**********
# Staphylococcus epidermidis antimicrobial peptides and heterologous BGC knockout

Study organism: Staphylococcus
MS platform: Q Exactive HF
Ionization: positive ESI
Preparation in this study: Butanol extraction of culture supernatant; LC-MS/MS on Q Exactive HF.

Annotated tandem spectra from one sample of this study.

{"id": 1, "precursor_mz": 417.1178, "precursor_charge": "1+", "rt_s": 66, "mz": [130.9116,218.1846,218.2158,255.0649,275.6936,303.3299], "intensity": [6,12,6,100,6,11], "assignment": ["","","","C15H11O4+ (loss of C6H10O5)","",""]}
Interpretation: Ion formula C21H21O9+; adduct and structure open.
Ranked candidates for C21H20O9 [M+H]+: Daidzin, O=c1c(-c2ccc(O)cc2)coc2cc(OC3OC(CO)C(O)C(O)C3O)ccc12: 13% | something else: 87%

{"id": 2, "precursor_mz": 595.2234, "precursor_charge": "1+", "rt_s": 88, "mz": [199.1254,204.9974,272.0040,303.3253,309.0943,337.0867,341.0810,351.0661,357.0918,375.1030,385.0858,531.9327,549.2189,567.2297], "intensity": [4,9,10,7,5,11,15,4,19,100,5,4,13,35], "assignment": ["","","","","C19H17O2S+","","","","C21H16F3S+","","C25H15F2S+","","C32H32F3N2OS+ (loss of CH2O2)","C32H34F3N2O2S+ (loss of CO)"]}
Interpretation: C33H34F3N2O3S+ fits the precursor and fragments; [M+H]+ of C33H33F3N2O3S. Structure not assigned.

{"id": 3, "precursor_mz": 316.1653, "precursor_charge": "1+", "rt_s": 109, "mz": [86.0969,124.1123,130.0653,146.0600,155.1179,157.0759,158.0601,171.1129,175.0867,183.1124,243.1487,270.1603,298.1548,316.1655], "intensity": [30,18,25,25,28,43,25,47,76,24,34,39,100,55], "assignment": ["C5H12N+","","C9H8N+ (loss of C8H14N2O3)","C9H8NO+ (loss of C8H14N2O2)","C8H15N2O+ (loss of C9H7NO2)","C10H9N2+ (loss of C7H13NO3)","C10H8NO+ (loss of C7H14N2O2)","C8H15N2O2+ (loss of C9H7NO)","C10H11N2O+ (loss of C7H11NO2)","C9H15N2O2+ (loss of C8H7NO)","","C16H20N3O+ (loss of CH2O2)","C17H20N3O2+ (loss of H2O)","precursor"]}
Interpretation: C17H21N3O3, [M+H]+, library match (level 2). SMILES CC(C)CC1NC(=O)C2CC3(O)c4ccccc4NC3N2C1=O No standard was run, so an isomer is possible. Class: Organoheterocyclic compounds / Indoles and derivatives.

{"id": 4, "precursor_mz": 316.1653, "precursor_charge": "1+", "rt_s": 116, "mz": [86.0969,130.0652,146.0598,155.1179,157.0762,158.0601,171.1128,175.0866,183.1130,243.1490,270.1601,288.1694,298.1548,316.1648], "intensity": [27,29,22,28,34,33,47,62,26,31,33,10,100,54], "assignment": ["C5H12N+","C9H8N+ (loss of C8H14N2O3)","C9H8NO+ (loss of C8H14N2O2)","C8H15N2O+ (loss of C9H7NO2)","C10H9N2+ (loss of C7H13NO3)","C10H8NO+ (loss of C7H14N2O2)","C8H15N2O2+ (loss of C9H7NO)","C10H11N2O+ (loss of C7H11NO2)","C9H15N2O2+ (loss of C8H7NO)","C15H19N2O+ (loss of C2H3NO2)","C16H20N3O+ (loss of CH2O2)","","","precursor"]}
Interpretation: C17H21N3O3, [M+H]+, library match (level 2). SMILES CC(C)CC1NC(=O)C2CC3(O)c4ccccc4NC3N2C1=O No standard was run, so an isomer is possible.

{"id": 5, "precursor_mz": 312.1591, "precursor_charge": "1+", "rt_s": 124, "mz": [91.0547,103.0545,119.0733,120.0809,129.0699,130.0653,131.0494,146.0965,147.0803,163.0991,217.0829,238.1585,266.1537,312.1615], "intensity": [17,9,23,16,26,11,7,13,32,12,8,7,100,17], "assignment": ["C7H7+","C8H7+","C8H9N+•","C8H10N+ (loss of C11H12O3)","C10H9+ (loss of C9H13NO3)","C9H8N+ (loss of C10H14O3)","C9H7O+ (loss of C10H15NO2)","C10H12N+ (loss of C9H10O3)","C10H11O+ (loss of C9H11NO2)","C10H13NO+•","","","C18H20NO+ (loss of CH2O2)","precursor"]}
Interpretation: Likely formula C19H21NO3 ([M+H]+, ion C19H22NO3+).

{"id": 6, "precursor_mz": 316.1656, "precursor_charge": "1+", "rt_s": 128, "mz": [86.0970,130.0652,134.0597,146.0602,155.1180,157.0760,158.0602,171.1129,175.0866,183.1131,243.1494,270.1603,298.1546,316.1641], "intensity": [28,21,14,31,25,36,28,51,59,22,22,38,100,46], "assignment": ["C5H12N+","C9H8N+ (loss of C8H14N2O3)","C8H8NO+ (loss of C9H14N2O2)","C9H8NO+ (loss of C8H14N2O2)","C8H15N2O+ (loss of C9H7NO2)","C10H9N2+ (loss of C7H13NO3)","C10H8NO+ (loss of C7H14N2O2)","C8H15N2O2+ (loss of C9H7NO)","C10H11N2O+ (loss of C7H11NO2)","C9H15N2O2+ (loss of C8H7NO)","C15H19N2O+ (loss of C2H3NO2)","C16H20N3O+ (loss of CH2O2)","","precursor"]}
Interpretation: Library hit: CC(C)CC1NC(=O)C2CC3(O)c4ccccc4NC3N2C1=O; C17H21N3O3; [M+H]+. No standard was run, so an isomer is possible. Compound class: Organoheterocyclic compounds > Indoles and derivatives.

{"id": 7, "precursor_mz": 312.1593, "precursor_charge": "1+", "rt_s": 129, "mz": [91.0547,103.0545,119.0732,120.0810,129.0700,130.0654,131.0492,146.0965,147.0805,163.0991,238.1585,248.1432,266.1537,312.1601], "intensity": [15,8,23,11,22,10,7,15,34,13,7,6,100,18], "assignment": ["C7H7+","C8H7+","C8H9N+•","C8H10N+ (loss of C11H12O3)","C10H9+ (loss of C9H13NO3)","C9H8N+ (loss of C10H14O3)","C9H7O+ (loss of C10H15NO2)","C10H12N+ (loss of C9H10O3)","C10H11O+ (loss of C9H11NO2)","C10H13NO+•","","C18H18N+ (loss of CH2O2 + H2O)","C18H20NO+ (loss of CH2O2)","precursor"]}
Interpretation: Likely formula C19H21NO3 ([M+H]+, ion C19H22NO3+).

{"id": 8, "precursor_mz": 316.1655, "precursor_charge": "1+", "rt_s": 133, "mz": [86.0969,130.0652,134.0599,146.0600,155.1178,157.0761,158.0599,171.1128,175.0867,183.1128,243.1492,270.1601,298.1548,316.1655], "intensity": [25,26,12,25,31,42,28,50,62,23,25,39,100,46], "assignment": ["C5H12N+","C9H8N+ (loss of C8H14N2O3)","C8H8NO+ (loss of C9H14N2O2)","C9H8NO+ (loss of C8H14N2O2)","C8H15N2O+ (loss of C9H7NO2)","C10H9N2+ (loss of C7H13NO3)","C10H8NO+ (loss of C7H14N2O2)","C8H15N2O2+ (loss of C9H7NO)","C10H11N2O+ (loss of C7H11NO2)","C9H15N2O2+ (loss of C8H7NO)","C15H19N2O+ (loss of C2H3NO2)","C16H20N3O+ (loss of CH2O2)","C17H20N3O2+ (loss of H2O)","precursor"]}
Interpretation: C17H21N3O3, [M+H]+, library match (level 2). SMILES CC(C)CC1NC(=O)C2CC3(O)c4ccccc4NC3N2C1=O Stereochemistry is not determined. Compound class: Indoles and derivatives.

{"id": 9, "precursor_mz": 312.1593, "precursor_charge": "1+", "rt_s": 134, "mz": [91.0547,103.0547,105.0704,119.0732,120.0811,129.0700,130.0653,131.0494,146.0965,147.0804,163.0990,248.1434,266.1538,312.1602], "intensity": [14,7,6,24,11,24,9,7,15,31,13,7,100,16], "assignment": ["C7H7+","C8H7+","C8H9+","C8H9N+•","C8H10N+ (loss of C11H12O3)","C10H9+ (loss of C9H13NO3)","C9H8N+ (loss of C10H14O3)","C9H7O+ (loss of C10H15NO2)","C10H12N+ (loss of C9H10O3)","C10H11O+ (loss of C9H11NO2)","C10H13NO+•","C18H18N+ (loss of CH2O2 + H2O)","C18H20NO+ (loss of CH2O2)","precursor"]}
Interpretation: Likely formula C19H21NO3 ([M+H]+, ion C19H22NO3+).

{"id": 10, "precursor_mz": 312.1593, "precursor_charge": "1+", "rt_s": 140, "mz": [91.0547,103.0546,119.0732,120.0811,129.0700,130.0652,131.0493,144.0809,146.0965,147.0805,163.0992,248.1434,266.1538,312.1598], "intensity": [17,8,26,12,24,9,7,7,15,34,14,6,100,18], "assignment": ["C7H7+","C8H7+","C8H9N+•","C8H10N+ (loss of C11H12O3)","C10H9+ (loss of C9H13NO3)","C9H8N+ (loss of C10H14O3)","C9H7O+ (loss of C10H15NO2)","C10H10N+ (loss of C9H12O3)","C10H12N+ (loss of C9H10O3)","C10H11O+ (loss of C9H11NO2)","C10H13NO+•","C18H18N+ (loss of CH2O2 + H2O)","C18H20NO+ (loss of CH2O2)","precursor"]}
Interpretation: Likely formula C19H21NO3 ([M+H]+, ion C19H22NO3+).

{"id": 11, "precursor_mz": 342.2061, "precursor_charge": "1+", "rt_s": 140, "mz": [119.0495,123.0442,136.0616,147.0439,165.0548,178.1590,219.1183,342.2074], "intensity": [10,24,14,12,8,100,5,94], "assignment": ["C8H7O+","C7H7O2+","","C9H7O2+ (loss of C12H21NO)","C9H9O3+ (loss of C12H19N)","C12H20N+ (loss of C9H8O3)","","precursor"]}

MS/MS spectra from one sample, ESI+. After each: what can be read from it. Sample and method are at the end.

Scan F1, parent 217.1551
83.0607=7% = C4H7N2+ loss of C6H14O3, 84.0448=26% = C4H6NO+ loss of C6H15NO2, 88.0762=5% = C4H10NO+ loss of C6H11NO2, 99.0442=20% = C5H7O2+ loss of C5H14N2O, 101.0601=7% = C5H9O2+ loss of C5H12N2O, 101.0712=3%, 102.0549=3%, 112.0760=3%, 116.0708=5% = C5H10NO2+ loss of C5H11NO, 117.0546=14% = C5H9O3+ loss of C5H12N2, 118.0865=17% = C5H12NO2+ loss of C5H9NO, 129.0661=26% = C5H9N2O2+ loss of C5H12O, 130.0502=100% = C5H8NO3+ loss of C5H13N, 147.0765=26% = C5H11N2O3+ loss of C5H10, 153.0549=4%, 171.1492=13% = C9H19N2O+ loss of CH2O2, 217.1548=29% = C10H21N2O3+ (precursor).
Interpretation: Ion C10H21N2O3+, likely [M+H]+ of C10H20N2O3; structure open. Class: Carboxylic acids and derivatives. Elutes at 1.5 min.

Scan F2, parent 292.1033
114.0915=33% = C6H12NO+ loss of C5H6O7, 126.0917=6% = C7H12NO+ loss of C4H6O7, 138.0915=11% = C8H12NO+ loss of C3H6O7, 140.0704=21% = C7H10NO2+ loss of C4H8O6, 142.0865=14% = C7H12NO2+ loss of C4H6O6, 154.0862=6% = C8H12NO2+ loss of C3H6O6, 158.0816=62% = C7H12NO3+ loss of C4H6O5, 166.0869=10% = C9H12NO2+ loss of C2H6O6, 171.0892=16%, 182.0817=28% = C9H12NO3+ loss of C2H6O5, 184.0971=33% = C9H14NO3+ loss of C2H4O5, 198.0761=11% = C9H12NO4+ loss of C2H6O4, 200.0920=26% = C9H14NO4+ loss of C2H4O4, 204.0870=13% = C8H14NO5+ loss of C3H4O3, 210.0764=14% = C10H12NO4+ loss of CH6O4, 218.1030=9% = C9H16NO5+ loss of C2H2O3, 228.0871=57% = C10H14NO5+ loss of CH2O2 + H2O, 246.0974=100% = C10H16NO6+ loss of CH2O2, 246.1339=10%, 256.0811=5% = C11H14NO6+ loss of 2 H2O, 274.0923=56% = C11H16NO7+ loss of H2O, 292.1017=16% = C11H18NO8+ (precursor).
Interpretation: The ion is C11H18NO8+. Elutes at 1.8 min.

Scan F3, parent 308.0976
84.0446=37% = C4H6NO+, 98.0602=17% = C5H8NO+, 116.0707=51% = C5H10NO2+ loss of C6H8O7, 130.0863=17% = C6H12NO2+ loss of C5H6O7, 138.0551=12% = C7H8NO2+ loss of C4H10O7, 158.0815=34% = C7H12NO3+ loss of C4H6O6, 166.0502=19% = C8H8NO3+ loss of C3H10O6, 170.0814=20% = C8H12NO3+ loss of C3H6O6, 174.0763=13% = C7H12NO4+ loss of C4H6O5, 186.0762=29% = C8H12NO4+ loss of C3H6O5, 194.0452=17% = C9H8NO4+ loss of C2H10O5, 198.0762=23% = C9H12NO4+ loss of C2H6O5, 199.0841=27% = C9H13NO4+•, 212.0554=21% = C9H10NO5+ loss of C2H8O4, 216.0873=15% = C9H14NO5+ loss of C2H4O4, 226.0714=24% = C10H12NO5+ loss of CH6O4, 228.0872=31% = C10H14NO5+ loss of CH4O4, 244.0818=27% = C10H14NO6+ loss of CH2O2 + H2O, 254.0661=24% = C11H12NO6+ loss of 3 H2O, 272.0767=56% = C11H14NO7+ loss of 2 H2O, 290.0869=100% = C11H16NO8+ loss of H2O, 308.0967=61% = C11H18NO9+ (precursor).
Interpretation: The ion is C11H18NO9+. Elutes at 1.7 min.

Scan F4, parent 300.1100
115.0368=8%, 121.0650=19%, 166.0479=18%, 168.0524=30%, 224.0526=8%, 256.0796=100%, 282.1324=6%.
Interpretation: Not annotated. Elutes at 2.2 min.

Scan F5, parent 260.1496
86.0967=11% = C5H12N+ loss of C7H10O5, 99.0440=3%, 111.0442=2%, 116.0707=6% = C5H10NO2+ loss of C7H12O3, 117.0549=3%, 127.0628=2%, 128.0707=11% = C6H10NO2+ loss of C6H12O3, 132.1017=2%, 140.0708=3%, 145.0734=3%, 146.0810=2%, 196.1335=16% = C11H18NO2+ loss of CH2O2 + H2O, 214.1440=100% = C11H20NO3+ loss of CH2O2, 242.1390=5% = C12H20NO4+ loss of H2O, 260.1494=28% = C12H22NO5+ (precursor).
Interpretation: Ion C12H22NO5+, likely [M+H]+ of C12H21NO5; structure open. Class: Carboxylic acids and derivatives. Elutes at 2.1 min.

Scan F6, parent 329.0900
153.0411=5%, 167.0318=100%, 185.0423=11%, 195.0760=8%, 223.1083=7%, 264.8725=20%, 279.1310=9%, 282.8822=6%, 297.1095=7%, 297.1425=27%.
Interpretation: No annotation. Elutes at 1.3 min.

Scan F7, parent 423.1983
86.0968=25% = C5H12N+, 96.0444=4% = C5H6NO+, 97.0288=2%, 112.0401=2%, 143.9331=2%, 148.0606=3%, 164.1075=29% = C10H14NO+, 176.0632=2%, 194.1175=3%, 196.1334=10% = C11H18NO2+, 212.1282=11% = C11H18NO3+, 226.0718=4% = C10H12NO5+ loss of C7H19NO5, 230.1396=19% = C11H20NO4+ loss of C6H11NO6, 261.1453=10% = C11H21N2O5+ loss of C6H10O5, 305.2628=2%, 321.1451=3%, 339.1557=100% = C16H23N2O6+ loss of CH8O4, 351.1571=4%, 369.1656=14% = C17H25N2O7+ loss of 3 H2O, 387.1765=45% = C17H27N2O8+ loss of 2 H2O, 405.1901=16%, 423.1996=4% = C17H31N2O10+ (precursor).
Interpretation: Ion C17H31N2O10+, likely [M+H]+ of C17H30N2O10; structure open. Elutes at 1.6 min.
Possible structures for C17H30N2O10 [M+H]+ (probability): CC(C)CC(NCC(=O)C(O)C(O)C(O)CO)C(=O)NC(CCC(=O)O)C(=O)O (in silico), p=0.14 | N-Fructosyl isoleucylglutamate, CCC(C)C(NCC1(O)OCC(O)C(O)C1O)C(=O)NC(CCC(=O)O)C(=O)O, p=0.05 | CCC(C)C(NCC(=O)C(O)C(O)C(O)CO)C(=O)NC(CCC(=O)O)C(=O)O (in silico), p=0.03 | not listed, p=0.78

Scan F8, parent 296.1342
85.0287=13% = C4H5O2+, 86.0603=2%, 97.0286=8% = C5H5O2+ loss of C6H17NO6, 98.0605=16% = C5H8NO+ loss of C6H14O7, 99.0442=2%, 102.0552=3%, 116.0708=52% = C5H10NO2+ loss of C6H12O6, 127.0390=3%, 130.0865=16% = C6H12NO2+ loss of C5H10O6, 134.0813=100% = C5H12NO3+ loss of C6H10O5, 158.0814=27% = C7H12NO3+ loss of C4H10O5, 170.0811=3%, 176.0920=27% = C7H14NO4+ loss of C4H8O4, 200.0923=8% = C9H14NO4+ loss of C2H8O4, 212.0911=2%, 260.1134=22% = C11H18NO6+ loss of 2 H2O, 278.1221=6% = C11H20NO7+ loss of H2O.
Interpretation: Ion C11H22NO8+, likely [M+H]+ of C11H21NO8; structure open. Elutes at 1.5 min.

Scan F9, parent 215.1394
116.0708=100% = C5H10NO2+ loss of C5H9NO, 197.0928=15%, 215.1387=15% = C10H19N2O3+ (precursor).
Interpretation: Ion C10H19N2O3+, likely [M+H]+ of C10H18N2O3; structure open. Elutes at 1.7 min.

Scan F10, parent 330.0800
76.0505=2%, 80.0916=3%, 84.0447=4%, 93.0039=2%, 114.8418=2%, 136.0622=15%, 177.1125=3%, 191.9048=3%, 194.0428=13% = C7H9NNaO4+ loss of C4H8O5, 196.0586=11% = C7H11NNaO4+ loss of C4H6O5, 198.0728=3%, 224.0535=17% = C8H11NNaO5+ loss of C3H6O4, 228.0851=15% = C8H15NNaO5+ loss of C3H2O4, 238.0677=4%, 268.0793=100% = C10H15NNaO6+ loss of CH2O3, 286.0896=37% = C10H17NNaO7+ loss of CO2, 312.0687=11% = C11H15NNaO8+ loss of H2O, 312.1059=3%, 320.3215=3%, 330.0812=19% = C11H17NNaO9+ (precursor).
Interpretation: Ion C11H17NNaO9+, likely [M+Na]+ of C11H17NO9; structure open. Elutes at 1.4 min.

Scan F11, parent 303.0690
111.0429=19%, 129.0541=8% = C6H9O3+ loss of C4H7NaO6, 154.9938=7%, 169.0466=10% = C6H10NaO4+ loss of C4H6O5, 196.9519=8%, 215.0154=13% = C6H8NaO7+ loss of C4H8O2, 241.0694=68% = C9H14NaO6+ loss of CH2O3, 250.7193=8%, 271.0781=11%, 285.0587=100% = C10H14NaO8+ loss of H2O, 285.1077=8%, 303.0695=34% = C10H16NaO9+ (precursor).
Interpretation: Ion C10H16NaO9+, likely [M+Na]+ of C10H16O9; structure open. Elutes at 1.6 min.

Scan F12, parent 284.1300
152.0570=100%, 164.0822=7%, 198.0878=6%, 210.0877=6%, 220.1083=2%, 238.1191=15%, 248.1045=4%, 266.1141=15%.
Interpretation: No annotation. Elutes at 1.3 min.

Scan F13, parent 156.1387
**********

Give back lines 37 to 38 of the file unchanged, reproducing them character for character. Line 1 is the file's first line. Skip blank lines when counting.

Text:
84.0446=37% = C4H6NO+, 98.0602=17% = C5H8NO+, 116.0707=51% = C5H10NO2+ loss of C6H8O7, 130.0863=17% = C6H12NO2+ loss of C5H6O7, 138.0551=12% = C7H8NO2+ loss of C4H10O7, 158.0815=34% = C7H12NO3+ loss of C4H6O6, 166.0502=19% = C8H8NO3+ loss of C3H10O6, 170.0814=20% = C8H12NO3+ loss of C3H6O6, 174.0763=13% = C7H12NO4+ loss of C4H6O5, 186.0762=29% = C8H12NO4+ loss of C3H6O5, 194.0452=17% = C9H8NO4+ loss of C2H10O5, 198.0762=23% = C9H12NO4+ loss of C2H6O5, 199.0841=27% = C9H13NO4+•, 212.0554=21% = C9H10NO5+ loss of C2H8O4, 216.0873=15% = C9H14NO5+ loss of C2H4O4, 226.0714=24% = C10H12NO5+ loss of CH6O4, 228.0872=31% = C10H14NO5+ loss of CH4O4, 244.0818=27% = C10H14NO6+ loss of CH2O2 + H2O, 254.0661=24% = C11H12NO6+ loss of 3 H2O, 272.0767=56% = C11H14NO7+ loss of 2 H2O, 290.0869=100% = C11H16NO8+ loss of H2O, 308.0967=61% = C11H18NO9+ (precursor).
Interpretation: The ion is C11H18NO9+. Elutes at 1.7 min.